Meet Krish Srinivasan, PCC’s new CEO

This article was originally published in March 2022

Krish's portrait

Krishnan Srinivasan (he prefers Krish) was recently named PCC’s president and CEO. He’s the seventh CEO in the co-op’s nearly 70-year history…and a familiar face to staff and shoppers. Srinivasan has been the co-op’s chief financial officer since 2018, and a PCC member since 1995. His resume includes positions as chief financial officer of Remitly and vice president of finance for Lyft, as well as chief financial officer for Amazon India and Amazon Japan. He’s also served as a board member of National Co-op Grocers, and currently sits on the board of Splash International, a local nonprofit organization. 

He’s a fan of PCC’s dark coffee beans, chipotle salmon cakes from PCC’s deli, and loves that the meat department will grind chicken on request for home recipes like Chicken Keema (an Indian minced meat dish). In moderation, he favors Tony Chocoloney milk chocolate bars. 

Srinivasan spoke with Sound Consumer editor Rebekah Denn; an edited version of their conversation follows.

 

Q: Tell us a little about yourself and how you got here.

A: My family and I have been in the Puget Sound and Seattle area for nearly three decades. While we have traveled and lived outside of the United States for work during this time…the more we traveled out of Seattle and came back, the more we felt that this was our home. This really came home to roost when I was commuting to San Francisco to work at Lyft, and our community of friends stepped in to ensure that my wife—basically a single working mom with two kids and two geriatric pets during the week—could keep things going during my absences. When I made the decision to come back, that cemented Seattle as our home. Then a lot of other pieces started to fall into place, and when the CFO role at PCC came my way in 2018, it was clear to me that I had found a spot at the intersection of my passion and purpose.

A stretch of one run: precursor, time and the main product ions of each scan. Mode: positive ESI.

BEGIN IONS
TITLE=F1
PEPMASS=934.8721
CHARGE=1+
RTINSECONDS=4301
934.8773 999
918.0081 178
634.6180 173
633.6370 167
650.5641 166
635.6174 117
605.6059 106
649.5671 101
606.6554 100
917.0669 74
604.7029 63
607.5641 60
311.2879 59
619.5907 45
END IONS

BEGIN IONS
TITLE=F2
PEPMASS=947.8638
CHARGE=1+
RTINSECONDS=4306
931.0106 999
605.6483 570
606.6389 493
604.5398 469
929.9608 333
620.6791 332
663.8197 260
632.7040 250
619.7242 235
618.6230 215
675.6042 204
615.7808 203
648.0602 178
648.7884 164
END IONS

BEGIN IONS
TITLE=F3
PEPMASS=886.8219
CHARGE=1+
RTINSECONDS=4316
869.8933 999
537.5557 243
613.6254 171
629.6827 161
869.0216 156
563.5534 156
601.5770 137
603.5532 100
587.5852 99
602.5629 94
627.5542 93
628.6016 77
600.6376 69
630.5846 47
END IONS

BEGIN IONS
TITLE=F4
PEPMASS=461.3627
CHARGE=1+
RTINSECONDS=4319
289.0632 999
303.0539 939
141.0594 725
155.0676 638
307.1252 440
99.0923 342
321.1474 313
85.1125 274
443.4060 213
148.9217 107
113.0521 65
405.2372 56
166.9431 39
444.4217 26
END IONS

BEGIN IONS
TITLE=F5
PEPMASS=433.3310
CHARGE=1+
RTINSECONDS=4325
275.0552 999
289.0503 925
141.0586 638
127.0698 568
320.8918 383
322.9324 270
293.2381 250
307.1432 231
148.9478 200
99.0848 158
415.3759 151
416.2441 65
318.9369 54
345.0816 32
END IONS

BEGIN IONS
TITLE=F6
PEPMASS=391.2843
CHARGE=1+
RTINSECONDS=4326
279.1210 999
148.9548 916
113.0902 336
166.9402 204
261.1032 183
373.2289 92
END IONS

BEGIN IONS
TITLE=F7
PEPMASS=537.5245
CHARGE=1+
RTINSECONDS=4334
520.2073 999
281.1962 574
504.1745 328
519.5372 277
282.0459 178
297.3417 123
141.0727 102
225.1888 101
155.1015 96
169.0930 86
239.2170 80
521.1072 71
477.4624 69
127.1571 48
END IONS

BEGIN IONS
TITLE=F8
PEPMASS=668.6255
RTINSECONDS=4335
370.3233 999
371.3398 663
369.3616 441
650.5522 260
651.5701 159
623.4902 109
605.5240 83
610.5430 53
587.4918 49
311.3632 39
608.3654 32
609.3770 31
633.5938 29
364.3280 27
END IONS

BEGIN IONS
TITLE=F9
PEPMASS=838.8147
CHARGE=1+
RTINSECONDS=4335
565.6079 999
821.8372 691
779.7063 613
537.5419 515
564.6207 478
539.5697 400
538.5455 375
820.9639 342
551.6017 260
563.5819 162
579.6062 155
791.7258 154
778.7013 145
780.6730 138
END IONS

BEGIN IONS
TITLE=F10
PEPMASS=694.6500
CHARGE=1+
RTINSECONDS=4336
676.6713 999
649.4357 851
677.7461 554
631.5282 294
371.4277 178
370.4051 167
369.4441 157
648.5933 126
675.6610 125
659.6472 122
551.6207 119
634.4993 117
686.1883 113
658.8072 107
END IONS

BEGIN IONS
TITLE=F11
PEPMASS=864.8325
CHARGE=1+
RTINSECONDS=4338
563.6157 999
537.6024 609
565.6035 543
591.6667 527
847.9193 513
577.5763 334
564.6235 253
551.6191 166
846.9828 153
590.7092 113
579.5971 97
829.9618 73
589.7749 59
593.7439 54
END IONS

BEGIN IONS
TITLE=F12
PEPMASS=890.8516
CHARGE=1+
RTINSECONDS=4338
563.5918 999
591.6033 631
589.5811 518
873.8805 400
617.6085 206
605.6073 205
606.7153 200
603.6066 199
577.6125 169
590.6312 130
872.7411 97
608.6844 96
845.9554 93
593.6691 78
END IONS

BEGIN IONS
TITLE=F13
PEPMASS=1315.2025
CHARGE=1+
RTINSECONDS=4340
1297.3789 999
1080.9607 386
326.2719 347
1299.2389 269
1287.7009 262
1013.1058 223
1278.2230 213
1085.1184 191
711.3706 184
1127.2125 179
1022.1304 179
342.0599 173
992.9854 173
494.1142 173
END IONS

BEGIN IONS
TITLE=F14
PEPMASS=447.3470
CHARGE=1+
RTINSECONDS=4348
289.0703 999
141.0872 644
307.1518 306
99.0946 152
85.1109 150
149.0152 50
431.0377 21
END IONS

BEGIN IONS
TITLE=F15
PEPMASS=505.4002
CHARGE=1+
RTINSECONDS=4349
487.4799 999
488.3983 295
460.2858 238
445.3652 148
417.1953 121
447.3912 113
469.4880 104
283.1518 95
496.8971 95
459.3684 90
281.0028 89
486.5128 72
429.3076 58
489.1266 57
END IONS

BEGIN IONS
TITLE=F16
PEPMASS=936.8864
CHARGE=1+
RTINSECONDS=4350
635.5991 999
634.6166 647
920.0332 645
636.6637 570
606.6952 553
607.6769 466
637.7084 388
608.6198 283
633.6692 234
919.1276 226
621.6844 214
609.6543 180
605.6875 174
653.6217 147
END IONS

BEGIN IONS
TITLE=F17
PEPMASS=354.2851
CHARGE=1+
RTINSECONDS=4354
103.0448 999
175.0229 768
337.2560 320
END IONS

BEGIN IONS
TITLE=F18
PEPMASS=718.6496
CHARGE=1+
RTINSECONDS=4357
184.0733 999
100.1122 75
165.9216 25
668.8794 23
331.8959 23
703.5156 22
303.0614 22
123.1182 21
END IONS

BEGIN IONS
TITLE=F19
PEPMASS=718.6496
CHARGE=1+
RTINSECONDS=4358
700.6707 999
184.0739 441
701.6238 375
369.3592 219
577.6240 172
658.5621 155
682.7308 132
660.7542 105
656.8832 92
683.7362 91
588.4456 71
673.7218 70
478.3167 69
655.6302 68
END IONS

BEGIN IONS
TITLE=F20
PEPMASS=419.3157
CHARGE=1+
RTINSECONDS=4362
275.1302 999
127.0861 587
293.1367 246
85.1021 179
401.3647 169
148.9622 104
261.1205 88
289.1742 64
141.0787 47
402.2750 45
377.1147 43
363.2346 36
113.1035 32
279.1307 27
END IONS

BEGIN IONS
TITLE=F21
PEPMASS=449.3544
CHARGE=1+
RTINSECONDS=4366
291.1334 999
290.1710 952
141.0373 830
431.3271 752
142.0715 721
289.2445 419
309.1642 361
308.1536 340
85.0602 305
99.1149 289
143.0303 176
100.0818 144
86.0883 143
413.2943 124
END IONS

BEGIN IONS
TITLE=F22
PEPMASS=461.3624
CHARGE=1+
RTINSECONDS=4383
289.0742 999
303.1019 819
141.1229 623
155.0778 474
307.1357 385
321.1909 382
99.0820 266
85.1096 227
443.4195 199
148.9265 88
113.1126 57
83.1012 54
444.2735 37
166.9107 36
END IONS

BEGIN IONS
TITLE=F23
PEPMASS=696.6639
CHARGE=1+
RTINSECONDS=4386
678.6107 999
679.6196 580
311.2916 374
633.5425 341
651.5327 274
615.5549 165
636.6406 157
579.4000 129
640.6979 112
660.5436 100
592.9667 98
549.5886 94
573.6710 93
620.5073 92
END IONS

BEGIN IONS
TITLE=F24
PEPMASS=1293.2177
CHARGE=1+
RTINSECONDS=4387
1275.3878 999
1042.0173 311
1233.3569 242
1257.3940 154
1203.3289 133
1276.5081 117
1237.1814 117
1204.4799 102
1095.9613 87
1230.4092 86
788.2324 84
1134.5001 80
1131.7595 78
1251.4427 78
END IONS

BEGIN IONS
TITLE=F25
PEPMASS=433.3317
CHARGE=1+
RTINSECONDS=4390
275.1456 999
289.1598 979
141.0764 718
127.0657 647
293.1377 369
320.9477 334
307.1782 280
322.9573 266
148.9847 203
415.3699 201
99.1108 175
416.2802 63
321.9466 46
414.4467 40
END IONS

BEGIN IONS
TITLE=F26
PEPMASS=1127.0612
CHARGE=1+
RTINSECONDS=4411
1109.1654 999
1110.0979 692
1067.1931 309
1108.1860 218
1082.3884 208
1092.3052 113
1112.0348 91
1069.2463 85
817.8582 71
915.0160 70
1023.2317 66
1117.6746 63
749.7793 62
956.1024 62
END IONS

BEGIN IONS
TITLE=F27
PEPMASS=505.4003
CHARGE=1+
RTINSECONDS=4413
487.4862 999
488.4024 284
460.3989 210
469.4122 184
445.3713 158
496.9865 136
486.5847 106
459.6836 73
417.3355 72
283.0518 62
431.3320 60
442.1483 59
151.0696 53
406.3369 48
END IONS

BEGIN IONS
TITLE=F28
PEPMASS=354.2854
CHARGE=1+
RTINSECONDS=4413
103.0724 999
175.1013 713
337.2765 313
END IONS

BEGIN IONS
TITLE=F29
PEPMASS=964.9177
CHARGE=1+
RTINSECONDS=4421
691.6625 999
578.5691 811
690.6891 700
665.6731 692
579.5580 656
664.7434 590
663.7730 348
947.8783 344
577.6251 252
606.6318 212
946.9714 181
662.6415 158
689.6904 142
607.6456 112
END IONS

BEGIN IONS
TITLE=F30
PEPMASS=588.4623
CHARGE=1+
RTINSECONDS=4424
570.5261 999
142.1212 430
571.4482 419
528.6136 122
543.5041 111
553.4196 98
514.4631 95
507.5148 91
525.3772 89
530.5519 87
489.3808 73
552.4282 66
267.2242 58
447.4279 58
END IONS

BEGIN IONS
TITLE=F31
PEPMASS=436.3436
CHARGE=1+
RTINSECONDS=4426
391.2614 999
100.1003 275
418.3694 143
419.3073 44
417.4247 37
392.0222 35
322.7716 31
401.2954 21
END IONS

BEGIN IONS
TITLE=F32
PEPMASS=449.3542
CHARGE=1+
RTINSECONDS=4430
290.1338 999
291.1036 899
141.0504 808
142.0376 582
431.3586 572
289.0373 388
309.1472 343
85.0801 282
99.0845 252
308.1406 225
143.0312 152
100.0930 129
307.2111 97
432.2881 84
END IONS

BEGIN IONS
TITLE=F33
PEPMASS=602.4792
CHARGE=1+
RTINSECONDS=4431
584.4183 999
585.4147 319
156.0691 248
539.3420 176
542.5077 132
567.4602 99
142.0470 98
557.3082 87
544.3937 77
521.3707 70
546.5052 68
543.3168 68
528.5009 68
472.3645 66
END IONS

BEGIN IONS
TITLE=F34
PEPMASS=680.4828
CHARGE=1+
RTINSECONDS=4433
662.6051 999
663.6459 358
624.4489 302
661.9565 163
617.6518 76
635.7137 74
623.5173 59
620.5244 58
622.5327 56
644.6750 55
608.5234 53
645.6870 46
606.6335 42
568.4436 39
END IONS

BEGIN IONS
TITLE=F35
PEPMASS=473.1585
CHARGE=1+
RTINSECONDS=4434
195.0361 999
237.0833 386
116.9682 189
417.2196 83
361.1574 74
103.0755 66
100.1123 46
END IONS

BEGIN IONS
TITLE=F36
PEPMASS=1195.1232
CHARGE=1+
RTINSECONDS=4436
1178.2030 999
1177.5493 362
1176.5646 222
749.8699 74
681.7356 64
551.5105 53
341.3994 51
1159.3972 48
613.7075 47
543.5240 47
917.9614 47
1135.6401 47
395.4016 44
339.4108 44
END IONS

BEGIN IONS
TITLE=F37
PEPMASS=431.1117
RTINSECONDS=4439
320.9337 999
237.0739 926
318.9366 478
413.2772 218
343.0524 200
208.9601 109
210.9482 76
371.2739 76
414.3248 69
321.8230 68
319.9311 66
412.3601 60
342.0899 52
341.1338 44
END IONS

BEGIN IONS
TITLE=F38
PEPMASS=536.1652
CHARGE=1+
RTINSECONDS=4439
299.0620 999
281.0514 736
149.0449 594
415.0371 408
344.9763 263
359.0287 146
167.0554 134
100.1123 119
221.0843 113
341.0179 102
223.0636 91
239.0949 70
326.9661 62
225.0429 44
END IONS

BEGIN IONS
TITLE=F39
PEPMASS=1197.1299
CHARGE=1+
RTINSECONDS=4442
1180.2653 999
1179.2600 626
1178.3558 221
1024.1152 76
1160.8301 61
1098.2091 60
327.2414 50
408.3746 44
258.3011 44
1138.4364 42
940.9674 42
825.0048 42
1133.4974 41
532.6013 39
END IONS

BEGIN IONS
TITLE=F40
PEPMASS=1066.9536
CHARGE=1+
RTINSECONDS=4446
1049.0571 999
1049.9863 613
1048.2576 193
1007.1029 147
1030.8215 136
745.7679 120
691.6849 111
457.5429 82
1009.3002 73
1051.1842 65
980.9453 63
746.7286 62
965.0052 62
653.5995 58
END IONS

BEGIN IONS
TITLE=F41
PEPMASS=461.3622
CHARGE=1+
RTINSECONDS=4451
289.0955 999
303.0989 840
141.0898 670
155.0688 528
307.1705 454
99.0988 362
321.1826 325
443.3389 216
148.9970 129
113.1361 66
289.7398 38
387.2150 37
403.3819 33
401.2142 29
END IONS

Q: What made you join PCC as members?

A: When we were first married 25 years ago, we lived near downtown Kirkland and used to shop at the Kirkland store. My first memory of PCC is the aromas of the bulk section and the sense of being in a place that felt very inviting. After Kirkland was the Green Lake Aurora store, where my kids would get their free fruit and I just had the sense of feeling happy every time I was done shopping. I just felt like I bought the stuff that I wanted in an environment that resonated with me.

 

Q: Not everyone wants to be a CEO. I’m curious what made you interested in the job, and what your goals are.

A: I did not come to PCC expecting or wanting to be a CEO.  I came here because I felt it was at that intersection of passion and purpose, (working with) food, community, people and Seattle, and I’ve been really happy doing just that. At some time in this journey, I realized that if I did want to be CEO of any organization, it would be this one. So, I find myself here today, entrusted with the care of this wonderful institution. It’s a big responsibility to ask for, and one that I am humbled to take on. I know what our values are, and I strive to embrace and live those values every day. And what I want is to take us forward.